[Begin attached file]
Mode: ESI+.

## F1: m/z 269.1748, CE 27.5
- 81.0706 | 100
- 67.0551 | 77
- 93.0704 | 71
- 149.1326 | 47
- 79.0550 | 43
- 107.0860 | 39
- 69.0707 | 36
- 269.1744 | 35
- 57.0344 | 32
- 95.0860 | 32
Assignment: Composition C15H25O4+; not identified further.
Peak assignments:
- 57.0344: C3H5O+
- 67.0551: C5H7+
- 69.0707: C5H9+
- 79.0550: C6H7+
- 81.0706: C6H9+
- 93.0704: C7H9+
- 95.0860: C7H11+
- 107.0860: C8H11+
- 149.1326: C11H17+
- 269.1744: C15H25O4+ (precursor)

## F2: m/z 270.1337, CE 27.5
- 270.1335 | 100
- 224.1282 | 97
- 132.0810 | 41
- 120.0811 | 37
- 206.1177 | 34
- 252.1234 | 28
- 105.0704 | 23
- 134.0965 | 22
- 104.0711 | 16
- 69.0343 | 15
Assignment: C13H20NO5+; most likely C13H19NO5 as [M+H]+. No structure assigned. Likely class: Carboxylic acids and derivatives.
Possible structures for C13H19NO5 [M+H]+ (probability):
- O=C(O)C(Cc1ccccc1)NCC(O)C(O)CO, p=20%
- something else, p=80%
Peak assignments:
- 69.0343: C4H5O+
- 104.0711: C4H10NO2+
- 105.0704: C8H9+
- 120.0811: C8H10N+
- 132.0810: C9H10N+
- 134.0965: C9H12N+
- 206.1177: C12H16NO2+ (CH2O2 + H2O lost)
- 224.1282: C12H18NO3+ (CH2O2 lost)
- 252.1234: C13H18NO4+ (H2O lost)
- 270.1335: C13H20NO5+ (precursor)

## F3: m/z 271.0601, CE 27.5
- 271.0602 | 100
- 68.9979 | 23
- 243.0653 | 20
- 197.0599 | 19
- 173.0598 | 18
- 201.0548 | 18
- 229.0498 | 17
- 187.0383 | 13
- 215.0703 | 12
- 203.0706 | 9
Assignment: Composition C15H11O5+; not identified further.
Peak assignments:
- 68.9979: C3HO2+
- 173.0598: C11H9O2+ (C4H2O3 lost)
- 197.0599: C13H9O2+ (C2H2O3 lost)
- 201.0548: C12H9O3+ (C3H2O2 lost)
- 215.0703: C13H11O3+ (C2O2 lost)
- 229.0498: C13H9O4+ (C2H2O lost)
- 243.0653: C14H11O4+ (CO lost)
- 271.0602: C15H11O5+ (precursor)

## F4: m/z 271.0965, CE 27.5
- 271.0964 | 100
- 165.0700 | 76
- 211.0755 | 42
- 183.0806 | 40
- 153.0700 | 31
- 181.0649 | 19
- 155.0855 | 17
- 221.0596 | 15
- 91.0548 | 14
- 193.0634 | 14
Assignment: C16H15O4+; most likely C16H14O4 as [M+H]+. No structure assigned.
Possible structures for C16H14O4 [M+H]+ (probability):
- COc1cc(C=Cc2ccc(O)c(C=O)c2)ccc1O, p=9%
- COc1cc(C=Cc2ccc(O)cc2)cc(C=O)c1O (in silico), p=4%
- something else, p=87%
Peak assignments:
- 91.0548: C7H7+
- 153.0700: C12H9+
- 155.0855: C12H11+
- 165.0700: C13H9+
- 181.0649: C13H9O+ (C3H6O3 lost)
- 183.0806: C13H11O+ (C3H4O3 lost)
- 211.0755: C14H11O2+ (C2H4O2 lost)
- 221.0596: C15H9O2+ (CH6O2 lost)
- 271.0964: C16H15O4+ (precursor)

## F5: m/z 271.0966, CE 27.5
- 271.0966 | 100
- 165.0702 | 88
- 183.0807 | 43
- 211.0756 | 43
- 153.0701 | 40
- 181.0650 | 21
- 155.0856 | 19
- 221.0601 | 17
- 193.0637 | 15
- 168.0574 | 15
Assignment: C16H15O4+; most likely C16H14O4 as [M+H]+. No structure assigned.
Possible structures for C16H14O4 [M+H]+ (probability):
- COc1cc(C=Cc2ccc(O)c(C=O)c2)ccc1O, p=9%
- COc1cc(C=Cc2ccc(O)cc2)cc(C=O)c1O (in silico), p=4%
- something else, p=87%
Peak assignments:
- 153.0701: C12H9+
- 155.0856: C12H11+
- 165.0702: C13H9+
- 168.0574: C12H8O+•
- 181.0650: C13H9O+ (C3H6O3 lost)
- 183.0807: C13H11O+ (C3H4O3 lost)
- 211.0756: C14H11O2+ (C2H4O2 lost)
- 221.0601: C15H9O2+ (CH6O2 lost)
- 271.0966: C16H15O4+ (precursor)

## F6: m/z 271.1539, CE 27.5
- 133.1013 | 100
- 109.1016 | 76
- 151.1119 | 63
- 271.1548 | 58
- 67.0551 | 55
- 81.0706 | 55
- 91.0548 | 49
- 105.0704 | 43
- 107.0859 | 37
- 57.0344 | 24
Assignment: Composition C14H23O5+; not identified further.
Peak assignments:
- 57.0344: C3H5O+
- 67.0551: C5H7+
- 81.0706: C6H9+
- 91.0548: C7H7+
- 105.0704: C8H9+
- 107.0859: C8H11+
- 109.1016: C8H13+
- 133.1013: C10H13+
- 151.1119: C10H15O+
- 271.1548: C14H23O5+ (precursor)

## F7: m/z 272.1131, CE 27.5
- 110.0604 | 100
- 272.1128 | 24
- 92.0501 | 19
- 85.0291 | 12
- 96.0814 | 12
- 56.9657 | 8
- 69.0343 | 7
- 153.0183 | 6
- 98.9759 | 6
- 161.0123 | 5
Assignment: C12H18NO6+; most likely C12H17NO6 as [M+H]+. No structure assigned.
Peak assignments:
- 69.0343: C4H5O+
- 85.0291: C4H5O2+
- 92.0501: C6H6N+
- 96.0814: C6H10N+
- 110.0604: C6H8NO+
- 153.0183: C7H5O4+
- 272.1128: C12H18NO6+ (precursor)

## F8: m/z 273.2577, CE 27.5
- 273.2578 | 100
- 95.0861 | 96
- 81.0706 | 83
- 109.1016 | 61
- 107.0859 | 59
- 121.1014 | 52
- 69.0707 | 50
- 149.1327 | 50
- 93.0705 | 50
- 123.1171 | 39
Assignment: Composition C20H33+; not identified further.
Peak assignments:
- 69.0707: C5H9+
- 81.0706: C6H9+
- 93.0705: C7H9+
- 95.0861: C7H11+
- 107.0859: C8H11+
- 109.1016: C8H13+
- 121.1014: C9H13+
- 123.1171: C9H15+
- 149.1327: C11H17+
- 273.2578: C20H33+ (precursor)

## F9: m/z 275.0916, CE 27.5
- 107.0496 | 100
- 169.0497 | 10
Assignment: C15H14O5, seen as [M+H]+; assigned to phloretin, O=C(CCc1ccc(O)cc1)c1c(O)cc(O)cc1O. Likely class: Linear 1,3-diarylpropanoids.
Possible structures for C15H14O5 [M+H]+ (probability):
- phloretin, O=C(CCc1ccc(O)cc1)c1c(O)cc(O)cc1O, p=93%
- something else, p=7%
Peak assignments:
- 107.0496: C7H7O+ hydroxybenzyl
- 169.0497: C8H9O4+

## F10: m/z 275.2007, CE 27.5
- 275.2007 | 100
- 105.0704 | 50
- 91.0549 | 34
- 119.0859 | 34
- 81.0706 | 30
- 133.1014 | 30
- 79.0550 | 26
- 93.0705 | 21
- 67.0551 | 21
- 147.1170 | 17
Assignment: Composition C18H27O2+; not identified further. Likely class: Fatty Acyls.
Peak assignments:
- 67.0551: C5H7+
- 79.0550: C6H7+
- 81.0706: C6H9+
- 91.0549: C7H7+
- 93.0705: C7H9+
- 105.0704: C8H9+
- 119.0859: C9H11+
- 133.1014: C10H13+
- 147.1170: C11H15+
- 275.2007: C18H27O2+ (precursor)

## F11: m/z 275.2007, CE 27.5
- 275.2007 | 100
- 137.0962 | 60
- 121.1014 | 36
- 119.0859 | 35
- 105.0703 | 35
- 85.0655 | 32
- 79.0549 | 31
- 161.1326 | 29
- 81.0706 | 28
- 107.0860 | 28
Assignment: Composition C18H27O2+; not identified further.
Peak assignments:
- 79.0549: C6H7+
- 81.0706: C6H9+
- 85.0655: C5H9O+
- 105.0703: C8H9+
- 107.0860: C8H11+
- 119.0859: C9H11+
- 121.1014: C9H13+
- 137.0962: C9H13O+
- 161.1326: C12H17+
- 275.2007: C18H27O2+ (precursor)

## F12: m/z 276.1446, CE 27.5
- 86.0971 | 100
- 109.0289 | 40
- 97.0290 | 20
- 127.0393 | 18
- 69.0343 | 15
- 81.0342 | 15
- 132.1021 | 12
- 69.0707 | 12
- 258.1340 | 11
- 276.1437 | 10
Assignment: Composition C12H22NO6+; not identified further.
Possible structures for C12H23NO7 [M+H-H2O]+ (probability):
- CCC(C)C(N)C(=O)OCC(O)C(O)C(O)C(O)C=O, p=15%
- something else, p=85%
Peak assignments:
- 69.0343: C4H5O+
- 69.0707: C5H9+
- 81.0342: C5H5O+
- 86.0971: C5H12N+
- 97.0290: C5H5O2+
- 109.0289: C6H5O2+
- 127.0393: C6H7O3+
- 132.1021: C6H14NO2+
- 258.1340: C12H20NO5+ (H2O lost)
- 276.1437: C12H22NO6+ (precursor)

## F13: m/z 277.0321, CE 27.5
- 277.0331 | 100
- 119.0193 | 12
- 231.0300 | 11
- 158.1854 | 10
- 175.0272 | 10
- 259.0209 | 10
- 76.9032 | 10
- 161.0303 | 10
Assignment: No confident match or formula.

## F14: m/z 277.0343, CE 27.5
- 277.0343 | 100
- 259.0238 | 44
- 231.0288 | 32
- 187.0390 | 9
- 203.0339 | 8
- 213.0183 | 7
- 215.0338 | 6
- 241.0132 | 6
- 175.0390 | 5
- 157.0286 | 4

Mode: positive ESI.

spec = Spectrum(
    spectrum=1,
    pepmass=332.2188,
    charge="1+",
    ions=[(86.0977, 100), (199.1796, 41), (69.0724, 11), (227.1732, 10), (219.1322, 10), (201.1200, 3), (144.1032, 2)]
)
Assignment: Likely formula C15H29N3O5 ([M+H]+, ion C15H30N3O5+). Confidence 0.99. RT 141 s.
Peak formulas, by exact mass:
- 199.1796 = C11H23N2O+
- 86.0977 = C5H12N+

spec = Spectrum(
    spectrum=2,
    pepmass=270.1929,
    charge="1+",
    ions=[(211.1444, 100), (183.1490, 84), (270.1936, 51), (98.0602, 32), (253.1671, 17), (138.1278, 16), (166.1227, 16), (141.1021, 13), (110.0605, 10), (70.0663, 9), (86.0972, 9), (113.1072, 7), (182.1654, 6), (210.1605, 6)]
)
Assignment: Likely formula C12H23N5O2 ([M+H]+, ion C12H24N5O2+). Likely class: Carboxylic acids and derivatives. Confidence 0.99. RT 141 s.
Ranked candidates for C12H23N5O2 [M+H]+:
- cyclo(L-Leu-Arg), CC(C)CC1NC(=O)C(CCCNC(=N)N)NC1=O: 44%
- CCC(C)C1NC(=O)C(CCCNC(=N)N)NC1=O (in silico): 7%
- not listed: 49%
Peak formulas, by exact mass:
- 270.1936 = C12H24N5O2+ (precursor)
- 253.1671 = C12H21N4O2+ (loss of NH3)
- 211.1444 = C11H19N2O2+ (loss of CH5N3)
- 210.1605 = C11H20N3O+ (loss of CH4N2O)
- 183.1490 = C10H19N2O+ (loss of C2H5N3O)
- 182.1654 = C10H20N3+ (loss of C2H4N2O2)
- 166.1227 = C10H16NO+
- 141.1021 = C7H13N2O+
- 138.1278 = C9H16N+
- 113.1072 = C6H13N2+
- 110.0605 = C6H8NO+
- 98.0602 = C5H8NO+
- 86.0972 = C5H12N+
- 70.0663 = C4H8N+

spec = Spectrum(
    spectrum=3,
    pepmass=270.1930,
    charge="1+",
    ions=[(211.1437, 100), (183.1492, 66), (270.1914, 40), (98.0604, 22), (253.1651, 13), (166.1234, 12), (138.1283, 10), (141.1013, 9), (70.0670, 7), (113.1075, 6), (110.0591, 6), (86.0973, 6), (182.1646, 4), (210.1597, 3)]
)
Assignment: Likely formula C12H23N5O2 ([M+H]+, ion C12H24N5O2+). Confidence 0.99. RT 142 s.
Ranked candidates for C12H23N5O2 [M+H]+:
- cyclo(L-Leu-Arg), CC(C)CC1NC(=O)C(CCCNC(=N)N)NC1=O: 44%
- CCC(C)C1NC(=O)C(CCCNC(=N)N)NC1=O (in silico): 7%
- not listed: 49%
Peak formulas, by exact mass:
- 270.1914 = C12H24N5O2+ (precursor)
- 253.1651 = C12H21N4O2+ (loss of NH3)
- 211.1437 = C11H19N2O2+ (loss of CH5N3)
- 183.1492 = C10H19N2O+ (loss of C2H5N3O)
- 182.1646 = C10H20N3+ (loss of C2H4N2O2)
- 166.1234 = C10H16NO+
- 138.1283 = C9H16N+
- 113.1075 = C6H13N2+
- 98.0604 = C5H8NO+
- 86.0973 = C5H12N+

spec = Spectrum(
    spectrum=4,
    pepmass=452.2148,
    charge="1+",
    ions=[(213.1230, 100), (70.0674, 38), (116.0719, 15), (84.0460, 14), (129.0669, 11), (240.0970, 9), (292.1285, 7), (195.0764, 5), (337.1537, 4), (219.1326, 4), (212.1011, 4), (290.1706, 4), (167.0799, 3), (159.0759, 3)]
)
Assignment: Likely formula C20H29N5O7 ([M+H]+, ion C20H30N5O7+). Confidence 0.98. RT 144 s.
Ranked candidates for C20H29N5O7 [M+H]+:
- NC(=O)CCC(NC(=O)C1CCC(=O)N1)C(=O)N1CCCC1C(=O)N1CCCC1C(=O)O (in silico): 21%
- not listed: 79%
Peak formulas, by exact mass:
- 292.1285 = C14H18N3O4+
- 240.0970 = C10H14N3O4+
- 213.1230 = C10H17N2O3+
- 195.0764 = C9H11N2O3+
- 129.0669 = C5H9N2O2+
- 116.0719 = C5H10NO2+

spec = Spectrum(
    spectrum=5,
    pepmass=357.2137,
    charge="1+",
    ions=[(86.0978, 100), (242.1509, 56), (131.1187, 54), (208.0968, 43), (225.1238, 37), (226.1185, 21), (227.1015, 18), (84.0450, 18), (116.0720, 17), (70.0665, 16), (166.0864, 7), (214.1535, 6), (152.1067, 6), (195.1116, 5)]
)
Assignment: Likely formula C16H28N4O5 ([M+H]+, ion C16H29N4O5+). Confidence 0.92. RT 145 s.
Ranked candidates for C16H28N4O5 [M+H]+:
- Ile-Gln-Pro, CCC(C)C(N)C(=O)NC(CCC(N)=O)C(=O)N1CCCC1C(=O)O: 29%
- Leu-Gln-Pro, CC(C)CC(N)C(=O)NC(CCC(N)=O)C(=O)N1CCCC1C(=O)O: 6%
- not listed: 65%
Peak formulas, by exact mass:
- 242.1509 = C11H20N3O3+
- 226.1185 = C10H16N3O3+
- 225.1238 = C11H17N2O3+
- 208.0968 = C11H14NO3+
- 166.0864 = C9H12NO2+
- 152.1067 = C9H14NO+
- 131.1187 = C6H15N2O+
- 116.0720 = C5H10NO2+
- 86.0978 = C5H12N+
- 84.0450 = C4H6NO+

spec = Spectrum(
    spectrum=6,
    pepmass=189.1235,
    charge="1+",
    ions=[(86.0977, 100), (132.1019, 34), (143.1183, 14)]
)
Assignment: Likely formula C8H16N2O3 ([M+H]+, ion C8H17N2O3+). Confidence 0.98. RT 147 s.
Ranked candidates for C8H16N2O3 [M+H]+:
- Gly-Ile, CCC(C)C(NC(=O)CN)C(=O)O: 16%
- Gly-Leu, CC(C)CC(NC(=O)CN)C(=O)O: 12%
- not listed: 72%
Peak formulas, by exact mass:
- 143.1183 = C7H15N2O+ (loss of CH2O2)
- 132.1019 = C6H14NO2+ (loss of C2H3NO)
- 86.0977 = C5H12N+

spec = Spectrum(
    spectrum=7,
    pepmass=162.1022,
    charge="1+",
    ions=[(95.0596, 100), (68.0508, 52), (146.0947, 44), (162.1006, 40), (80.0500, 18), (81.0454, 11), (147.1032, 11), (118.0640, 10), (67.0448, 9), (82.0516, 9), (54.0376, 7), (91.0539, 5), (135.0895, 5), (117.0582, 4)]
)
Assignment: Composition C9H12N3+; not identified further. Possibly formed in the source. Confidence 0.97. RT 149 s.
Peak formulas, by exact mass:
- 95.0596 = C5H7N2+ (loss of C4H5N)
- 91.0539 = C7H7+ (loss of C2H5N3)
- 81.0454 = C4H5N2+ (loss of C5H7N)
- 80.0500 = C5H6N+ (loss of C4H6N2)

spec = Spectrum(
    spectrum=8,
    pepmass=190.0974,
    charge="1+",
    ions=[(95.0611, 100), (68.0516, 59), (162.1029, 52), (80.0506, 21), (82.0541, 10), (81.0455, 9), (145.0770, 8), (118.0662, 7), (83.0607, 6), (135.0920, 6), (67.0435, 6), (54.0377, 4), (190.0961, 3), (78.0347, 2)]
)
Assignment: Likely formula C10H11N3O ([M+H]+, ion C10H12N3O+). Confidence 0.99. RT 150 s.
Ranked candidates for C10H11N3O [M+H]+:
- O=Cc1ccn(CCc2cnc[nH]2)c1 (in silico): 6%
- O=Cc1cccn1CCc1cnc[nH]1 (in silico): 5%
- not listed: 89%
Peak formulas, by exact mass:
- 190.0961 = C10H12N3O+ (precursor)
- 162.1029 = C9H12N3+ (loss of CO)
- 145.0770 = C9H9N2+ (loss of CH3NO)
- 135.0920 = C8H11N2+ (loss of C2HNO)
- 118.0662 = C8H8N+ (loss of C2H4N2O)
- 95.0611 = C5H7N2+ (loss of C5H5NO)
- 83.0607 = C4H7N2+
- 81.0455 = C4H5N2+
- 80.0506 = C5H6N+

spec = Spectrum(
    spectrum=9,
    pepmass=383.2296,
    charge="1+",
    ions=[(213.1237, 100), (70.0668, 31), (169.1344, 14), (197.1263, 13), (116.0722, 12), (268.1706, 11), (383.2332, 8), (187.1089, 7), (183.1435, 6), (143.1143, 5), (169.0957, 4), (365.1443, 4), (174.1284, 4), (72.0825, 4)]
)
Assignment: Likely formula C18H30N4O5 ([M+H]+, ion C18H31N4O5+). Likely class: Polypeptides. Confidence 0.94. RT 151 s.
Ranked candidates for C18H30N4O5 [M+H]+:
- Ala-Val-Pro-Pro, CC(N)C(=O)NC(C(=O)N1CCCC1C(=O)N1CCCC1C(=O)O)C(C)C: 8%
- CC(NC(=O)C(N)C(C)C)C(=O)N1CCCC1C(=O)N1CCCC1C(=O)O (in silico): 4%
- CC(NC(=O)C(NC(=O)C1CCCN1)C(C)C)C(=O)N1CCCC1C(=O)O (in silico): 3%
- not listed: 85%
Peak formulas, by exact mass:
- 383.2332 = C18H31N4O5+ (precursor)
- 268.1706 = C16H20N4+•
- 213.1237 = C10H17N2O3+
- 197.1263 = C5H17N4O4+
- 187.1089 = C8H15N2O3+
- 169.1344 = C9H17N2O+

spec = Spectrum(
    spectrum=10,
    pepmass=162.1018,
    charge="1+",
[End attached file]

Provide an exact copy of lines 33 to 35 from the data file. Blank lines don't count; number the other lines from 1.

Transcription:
- 134.0965 | 22
- 104.0711 | 16
- 69.0343 | 15